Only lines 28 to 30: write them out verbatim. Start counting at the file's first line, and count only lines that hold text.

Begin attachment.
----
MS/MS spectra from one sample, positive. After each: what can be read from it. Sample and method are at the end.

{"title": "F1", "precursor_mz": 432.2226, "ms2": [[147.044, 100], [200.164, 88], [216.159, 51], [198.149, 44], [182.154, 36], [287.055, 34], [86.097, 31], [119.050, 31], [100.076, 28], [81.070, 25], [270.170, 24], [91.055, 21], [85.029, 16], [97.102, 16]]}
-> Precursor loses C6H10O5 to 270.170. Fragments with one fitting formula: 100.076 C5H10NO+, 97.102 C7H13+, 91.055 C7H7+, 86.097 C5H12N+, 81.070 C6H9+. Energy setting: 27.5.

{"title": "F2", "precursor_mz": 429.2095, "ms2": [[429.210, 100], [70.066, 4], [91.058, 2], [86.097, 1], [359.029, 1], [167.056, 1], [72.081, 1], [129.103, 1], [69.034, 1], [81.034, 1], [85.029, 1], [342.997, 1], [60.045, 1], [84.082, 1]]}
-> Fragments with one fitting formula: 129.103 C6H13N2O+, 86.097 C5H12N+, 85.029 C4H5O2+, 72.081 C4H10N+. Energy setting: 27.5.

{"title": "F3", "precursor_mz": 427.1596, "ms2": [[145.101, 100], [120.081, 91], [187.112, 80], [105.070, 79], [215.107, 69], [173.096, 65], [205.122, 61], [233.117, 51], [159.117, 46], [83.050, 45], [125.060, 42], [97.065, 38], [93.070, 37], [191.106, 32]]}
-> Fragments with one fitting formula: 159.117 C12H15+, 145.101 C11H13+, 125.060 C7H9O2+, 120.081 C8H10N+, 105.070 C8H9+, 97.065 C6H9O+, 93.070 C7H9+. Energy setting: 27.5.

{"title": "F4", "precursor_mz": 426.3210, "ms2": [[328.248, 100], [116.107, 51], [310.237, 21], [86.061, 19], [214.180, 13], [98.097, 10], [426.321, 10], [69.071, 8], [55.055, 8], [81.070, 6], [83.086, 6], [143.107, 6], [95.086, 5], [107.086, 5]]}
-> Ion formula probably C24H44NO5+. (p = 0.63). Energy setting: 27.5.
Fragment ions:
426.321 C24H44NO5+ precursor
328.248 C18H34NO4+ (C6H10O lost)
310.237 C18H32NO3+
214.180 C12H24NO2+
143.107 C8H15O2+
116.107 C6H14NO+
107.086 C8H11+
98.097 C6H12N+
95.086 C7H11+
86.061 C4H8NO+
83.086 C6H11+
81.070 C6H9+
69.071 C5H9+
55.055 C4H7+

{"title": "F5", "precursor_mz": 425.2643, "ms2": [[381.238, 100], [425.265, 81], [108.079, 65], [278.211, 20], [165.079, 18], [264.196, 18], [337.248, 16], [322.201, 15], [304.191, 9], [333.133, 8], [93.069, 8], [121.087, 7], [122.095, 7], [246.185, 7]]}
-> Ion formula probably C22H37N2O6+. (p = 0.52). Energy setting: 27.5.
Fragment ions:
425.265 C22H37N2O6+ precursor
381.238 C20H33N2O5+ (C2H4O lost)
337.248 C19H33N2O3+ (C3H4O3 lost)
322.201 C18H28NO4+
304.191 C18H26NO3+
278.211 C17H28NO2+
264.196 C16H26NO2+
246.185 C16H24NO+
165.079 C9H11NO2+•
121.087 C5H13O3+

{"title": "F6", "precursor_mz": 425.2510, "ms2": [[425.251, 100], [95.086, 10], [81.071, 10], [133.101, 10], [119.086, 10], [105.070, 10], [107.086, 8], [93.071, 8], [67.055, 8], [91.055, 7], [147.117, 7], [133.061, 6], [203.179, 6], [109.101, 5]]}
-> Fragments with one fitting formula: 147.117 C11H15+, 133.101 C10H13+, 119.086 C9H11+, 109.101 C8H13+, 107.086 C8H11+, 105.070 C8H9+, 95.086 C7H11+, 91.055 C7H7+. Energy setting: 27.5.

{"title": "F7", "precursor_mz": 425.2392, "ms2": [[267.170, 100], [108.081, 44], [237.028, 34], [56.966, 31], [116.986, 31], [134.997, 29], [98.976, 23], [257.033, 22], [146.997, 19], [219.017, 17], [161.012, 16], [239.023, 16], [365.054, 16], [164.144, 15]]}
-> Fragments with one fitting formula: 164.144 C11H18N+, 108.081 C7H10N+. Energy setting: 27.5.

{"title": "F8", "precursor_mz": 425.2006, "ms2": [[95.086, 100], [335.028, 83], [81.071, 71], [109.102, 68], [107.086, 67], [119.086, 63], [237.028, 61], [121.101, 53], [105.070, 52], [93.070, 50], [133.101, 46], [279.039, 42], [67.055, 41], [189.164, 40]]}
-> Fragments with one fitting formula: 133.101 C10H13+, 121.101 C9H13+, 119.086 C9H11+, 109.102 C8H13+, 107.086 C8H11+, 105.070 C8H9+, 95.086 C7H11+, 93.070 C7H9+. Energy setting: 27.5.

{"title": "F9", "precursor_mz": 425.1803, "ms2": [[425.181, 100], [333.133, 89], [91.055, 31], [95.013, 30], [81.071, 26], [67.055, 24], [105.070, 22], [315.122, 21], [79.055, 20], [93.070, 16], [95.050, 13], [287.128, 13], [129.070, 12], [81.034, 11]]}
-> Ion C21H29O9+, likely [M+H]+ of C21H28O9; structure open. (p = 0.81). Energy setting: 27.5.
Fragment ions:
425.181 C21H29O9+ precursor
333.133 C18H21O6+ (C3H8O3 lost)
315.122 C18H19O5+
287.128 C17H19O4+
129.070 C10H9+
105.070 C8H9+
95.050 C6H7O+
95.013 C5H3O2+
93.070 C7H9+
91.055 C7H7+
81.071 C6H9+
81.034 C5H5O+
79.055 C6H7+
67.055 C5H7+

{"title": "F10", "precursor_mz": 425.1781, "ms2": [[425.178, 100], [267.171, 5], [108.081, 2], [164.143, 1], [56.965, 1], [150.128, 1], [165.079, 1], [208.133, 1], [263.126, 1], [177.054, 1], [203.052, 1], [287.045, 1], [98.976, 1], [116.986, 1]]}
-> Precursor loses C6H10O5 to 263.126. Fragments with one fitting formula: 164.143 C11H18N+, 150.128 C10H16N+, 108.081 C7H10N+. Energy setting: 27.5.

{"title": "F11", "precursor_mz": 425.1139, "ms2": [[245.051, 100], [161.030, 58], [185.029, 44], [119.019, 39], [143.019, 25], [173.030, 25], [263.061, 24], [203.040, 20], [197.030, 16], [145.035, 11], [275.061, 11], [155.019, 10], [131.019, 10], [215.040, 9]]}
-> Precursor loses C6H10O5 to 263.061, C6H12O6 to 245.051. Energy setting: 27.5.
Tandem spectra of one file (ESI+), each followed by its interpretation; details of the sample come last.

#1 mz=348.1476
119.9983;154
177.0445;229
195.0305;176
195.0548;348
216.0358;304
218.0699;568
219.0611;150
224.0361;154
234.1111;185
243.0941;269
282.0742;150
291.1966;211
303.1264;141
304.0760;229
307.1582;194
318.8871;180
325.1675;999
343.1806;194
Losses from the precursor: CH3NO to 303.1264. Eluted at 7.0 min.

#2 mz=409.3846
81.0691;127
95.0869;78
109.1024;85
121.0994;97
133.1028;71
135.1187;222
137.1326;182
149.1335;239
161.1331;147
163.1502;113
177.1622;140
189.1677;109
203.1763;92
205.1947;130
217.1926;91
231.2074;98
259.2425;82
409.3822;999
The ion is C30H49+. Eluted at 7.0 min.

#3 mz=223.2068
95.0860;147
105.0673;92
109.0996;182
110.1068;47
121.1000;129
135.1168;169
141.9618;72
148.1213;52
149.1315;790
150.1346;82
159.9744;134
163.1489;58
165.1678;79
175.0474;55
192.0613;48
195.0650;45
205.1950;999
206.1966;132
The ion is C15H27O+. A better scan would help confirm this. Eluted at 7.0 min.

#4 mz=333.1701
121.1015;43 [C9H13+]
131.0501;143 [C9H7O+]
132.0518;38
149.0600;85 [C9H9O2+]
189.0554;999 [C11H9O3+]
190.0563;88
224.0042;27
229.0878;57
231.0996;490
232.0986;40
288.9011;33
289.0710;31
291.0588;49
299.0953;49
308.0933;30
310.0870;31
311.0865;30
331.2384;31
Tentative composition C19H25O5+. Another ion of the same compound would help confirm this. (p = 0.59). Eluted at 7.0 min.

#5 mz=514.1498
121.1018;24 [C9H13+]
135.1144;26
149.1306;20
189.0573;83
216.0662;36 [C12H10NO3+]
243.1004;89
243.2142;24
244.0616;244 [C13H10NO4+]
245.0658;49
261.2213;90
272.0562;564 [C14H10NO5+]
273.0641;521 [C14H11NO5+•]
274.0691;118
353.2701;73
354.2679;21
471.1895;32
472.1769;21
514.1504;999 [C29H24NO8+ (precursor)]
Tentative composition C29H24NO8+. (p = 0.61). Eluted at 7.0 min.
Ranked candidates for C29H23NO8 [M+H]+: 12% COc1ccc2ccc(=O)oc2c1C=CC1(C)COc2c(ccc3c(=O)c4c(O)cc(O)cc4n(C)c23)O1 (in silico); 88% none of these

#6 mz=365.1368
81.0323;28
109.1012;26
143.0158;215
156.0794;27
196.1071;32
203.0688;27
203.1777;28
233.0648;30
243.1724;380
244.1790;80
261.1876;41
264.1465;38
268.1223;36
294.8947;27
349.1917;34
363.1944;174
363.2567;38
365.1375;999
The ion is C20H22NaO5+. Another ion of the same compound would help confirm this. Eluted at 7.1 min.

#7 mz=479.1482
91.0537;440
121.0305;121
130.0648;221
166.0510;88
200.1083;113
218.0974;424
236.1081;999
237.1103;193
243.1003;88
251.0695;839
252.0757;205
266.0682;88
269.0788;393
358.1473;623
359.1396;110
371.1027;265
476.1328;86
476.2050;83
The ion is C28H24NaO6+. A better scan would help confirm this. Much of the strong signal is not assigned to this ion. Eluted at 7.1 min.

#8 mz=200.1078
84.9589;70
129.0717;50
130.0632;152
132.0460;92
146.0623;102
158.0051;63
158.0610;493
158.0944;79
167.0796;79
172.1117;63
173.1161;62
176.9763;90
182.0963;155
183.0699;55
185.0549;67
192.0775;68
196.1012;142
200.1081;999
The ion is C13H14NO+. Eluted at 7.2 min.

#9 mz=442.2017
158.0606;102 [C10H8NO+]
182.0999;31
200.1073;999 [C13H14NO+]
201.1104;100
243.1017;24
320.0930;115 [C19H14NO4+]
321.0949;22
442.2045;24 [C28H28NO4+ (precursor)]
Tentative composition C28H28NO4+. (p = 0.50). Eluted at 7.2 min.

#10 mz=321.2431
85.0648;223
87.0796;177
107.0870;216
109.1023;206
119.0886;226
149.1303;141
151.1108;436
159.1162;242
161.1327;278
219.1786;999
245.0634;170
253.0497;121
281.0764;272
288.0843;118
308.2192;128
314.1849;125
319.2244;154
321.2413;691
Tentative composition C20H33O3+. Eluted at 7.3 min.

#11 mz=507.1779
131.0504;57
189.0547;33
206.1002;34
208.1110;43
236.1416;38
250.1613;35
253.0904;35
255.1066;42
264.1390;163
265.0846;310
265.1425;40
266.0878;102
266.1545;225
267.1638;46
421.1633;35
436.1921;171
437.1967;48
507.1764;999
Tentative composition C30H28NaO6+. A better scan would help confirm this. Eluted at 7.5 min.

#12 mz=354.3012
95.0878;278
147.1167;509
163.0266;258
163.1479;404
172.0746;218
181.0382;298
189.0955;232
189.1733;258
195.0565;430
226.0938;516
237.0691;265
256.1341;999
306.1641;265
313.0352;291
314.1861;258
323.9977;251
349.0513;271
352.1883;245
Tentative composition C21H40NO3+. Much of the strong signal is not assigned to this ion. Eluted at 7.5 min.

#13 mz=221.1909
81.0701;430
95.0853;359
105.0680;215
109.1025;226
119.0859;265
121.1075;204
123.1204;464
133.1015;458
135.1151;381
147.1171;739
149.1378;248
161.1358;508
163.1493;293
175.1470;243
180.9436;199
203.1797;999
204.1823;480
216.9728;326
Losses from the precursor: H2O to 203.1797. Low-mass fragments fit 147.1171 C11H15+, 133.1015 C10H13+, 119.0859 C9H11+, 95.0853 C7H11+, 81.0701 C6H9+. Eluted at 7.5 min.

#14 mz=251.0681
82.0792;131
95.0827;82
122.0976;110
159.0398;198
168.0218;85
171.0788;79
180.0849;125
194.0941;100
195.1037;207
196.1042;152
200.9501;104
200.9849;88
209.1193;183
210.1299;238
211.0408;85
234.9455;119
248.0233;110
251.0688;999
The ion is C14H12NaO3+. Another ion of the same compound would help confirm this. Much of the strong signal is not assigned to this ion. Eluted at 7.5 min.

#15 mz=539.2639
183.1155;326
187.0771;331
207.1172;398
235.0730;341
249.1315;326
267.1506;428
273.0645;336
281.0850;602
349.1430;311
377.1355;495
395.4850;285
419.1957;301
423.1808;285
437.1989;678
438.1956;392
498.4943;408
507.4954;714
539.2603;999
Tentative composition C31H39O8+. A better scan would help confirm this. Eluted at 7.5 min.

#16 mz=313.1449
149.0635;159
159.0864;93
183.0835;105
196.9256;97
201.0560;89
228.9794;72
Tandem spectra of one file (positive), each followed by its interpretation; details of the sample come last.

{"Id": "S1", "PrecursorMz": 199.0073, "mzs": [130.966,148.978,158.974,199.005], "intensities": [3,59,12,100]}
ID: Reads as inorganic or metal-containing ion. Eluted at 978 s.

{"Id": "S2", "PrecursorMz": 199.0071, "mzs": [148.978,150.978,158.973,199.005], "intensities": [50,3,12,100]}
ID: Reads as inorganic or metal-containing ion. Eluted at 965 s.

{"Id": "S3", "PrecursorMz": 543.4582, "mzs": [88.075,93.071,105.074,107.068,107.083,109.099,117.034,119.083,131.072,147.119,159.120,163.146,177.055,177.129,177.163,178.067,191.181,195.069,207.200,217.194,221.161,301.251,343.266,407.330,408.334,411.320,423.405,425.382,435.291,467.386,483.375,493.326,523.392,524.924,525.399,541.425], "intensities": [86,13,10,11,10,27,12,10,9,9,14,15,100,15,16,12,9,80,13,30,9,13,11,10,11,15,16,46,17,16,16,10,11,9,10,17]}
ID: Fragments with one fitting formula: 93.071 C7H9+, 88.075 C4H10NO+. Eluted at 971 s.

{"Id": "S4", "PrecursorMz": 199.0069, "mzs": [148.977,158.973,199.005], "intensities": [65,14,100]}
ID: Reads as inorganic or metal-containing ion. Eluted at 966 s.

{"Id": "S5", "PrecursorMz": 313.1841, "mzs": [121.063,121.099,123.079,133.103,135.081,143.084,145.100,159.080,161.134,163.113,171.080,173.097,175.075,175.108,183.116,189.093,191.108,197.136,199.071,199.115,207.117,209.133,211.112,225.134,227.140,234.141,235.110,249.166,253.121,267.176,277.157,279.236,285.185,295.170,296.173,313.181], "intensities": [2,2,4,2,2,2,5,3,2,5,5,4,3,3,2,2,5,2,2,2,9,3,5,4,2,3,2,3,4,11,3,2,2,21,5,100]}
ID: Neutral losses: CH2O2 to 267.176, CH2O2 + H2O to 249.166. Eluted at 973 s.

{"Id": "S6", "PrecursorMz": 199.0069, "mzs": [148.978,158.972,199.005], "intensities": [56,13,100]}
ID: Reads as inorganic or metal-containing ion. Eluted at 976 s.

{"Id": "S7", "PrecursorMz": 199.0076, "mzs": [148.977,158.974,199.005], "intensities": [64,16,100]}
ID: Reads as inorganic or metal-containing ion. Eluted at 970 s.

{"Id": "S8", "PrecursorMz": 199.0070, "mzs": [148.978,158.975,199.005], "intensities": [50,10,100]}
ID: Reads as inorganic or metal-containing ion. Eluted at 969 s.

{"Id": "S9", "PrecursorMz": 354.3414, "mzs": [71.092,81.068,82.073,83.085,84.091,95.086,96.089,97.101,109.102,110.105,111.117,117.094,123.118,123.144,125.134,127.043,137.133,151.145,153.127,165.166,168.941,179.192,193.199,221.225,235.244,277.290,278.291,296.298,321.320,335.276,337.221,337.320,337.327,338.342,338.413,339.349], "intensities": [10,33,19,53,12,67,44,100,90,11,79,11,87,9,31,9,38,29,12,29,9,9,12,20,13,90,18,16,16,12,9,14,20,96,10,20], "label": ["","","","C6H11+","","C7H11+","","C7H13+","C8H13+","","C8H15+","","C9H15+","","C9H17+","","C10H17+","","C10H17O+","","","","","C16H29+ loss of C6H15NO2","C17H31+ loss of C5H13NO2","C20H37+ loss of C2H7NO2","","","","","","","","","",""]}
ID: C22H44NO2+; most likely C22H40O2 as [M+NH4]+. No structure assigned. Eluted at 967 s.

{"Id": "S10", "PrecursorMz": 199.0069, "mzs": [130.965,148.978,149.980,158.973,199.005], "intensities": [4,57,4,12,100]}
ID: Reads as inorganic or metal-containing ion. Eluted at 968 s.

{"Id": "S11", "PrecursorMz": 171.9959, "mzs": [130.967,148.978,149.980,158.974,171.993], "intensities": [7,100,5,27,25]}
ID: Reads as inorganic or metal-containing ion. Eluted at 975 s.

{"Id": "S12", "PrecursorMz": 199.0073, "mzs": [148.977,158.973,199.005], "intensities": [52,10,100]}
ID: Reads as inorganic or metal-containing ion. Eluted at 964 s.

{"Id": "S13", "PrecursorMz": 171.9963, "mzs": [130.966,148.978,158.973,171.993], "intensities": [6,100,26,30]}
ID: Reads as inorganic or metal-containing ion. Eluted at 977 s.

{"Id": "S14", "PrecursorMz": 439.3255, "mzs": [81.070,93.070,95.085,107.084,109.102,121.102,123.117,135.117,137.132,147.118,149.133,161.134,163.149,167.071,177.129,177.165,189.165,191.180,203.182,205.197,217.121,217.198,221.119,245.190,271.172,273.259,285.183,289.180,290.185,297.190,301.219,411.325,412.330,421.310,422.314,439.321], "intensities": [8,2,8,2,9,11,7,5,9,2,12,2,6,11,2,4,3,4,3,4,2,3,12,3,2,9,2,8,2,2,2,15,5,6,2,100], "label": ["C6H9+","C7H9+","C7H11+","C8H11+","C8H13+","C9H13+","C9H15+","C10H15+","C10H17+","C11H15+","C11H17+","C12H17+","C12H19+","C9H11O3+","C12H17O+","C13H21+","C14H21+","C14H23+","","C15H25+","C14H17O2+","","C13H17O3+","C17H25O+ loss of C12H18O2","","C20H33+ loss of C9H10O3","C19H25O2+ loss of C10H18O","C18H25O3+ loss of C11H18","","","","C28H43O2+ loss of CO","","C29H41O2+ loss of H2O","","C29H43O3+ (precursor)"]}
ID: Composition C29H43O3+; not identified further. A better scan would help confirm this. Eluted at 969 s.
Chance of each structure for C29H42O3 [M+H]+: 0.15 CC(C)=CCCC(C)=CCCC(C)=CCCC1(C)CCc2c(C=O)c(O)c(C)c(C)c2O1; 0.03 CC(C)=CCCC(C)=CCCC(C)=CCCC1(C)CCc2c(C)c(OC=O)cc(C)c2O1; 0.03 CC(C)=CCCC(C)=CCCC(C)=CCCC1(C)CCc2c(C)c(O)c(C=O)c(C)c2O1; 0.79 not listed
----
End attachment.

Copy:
425.265 C22H37N2O6+ precursor
381.238 C20H33N2O5+ (C2H4O lost)
337.248 C19H33N2O3+ (C3H4O3 lost)